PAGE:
Review - Case cards for GP communication skills

An innovative tool that can improve communication. By Dr Meena Nathan.

Case Cards: the box contains 120 cards explaining how to deal with consulting challenges (Photograph: Emma Platt)
Case Cards: the box contains 120 cards explaining how to deal with consulting challenges (Photograph: Emma Platt)

Case Cards was developed by four GPs and is supported by the Wessex Faculty of the RCGP.

It is a box containing 120 cards outlining common consulting challenges.

'Case' stands for 'communicate, articulate, simplify, explain'.

Each card is unique and gives practical advice and explanation. The focus is on the words to use when communicating with a patient. There are also 'red questions' at the bottom of each card, which act as interesting points for thought, discussion or personal reading.

There is an accompanying index manual, which splits the cards into 20 categories, such as children and young people, sexual health and mental health. These categories are mapped against the curriculum.

Case Cards is an exciting concept, and an excellent development tool for communication skills. The box is easy to carry around and great to use when you have a spare moment by yourself or as part of group learning. It can even be used as a game to keep you stimulated.

It was written during the GPs' preparations for exams, and edited by experts in GP consultations.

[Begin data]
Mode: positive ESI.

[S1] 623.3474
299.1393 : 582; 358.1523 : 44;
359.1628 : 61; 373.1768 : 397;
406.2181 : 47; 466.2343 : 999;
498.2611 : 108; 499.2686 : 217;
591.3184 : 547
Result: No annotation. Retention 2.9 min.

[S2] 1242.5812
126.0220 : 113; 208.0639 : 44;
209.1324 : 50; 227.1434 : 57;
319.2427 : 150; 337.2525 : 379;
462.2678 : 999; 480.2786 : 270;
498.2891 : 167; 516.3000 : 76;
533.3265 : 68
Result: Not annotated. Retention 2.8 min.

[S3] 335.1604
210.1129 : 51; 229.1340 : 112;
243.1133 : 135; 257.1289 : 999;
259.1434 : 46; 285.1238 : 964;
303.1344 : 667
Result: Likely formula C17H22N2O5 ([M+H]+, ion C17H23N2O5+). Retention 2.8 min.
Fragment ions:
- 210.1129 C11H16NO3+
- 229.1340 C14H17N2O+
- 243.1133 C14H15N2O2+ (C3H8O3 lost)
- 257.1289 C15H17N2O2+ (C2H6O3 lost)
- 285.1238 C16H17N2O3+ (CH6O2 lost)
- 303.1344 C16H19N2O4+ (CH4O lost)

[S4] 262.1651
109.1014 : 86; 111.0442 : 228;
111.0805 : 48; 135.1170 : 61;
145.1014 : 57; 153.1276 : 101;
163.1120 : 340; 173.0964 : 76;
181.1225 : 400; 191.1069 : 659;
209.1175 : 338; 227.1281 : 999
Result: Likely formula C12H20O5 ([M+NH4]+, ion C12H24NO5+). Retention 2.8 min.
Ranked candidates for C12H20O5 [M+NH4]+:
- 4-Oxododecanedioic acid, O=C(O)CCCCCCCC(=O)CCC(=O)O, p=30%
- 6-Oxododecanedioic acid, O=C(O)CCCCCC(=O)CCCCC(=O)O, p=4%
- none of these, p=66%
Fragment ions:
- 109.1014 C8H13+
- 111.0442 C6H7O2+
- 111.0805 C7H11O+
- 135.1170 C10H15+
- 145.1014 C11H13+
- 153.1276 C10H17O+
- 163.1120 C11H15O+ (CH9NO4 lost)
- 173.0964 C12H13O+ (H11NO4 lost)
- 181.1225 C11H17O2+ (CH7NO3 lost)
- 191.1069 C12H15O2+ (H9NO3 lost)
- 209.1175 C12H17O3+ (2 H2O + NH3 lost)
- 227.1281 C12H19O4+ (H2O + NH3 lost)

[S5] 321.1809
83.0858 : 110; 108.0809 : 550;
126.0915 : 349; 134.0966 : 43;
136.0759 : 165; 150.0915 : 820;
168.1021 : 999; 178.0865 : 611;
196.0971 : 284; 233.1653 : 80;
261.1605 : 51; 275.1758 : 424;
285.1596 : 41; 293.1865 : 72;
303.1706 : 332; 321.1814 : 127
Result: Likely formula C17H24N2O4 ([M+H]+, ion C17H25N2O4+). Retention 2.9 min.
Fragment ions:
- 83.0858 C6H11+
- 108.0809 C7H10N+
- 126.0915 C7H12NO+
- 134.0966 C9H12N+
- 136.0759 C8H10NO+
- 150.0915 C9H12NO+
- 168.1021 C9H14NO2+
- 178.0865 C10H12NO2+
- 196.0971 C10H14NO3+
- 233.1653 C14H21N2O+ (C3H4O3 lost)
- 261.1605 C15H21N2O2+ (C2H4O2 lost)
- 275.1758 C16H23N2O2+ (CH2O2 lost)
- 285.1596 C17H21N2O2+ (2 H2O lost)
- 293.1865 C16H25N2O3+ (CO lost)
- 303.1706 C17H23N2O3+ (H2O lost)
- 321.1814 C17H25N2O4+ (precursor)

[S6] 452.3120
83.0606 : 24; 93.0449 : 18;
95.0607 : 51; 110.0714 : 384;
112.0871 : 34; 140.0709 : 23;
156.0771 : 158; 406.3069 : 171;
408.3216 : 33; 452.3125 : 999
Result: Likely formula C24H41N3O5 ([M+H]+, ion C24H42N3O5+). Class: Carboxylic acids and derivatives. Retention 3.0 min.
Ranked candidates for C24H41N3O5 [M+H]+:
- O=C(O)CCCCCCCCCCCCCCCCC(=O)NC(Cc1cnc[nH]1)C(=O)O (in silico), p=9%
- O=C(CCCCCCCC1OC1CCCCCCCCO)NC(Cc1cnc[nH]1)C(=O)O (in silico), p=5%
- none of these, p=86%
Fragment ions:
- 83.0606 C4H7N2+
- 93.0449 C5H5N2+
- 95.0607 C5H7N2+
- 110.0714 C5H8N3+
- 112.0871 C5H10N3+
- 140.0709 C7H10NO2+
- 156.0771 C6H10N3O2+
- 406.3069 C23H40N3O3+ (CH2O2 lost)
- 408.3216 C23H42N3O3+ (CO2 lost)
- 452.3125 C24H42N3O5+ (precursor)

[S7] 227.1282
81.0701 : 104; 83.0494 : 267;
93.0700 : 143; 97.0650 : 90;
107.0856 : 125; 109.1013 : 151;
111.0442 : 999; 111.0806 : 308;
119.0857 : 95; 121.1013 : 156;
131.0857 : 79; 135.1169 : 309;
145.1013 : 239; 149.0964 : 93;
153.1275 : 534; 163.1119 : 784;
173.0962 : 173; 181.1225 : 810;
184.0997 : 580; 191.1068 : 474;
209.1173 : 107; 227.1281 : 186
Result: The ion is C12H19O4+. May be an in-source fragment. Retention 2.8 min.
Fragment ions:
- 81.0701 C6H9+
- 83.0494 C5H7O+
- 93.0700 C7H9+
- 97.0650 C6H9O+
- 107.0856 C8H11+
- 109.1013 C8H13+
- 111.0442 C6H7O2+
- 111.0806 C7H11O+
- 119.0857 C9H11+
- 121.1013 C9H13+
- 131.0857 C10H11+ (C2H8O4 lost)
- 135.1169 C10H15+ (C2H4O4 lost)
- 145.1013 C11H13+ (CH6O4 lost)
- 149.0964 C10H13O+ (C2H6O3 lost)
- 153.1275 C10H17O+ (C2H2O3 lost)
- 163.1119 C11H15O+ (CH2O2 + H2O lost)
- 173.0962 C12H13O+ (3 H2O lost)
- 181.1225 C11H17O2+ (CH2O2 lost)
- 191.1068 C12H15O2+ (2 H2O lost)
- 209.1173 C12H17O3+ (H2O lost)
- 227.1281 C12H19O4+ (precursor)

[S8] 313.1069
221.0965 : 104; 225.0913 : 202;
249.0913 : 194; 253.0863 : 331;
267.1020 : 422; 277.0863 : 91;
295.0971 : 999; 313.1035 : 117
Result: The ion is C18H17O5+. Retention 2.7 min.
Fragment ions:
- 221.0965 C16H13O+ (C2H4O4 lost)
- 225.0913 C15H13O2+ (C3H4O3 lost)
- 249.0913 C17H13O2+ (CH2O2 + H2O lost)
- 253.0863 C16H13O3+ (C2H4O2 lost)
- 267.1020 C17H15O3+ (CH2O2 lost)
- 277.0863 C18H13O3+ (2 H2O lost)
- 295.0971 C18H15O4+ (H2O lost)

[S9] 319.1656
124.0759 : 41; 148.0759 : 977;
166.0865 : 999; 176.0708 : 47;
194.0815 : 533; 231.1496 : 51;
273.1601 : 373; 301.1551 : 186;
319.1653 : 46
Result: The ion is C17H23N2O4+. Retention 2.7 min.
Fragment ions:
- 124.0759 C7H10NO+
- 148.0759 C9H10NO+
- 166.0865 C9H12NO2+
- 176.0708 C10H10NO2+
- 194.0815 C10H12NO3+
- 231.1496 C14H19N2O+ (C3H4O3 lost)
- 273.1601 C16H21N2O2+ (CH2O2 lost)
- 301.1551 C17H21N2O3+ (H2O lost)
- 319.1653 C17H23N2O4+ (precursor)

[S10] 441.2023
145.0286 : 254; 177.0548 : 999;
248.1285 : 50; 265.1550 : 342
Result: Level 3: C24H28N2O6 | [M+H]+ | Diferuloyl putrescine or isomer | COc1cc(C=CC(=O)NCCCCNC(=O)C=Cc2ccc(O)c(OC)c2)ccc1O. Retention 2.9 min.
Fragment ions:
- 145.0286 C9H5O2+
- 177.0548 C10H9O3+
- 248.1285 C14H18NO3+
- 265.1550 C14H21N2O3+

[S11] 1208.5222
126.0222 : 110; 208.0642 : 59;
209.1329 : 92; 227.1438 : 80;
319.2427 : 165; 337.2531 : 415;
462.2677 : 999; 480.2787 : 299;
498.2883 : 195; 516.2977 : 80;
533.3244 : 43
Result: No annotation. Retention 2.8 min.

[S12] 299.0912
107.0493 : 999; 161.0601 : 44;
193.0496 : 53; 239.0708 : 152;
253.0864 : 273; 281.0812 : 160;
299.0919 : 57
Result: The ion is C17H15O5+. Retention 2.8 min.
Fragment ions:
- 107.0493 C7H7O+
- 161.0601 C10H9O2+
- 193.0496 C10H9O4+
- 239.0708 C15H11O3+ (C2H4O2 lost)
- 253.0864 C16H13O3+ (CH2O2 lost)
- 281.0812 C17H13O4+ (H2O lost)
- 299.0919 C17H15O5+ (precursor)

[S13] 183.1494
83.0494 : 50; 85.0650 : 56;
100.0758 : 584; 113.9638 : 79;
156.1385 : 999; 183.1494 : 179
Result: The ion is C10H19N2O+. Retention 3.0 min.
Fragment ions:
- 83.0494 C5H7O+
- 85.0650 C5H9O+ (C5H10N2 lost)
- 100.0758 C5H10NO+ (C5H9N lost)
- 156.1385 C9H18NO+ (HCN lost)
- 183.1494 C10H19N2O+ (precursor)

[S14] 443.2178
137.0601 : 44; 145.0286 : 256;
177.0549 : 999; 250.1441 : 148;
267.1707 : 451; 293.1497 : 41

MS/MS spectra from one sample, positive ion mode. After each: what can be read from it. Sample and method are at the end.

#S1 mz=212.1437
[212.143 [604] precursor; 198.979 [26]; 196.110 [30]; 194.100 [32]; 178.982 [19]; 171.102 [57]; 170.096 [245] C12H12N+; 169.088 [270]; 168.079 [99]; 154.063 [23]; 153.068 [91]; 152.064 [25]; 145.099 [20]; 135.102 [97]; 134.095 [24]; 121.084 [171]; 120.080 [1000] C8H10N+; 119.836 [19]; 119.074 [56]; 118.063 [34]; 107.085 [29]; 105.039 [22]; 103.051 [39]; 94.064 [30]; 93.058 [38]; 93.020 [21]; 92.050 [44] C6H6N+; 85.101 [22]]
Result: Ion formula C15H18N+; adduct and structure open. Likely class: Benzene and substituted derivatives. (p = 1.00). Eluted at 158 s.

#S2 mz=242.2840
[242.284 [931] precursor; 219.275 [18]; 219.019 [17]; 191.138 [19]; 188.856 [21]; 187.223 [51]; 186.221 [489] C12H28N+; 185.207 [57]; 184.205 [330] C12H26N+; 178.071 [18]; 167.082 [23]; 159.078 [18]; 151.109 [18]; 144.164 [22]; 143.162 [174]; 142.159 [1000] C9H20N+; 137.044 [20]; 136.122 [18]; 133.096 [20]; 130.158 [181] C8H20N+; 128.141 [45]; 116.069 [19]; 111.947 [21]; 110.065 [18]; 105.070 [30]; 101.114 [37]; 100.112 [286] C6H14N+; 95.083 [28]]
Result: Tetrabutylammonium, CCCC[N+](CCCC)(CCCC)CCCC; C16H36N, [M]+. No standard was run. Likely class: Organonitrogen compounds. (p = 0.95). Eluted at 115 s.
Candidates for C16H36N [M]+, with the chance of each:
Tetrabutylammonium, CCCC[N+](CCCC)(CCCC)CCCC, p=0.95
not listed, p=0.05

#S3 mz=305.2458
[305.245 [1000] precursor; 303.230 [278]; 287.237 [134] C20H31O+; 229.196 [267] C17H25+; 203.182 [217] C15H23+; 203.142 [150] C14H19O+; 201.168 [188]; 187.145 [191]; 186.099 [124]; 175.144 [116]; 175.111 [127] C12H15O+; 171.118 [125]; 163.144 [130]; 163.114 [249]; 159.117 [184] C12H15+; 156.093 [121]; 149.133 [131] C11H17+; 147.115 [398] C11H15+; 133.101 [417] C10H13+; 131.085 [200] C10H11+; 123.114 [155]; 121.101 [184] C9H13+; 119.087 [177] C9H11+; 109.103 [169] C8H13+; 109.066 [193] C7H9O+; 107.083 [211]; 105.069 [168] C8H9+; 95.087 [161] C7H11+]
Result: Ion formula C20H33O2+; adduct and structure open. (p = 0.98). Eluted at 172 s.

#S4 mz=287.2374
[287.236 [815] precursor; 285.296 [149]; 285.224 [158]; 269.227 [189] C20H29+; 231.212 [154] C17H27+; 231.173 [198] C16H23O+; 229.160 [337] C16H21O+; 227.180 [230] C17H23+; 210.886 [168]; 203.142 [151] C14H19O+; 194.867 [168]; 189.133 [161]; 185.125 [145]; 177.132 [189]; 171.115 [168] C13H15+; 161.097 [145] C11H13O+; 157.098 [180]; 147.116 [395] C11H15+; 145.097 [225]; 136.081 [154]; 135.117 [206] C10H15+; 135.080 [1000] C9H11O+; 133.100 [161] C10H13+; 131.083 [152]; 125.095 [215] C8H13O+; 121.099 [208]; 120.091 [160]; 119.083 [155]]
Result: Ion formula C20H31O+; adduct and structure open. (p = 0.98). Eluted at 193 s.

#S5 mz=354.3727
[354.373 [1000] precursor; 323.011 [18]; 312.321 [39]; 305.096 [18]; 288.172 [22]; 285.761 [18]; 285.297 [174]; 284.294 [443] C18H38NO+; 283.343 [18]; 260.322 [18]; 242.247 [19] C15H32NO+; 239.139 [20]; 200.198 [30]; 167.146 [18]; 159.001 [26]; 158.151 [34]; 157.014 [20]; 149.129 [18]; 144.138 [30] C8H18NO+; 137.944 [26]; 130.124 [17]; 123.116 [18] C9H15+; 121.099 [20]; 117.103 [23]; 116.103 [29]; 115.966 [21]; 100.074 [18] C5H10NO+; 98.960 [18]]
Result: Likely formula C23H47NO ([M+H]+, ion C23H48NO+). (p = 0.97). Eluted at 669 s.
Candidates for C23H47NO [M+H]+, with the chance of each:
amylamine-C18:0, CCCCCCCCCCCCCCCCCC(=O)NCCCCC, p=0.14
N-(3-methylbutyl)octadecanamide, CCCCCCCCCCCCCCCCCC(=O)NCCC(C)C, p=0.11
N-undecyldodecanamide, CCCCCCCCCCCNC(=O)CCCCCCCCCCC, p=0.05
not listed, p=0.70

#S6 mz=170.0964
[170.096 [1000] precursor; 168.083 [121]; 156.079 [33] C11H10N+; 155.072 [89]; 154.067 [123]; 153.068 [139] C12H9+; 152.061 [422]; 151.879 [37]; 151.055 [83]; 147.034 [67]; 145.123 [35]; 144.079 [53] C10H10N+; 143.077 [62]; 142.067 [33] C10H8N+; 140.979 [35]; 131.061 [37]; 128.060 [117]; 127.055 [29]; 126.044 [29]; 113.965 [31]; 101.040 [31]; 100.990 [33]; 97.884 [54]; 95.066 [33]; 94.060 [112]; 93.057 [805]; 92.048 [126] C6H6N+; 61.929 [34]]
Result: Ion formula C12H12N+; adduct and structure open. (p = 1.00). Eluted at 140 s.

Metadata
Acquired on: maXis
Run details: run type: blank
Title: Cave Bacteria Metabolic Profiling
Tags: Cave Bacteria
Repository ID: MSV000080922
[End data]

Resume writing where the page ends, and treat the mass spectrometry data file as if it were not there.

Straightforward language
The straightforward language is particularly helpful. The cards clearly explain how to talk to patients about topics including new diagnosis, health promotion, chronic conditions and prescribing.

This tool is helpful for the explanation part of the consultation. A good explanation is important in achieving a shared understanding between patient and doctor, helping the patient to participate in their health decisions.

It is vital that we demonstrate this skill in the CSA exam, and feedback from the RCGP has suggested that this is an area of weakness for some exam candidates.

Case Cards avoids medical jargon, which helps you tell patients what they need to know in a way they can understand.

I found it improved my ability to talk to patients in day-to-day practice. In addition, it is an excellent resource when preparing for the CSA exam.

Dr Nathan is a GP registrar in High Wycombe, Buckinghamshire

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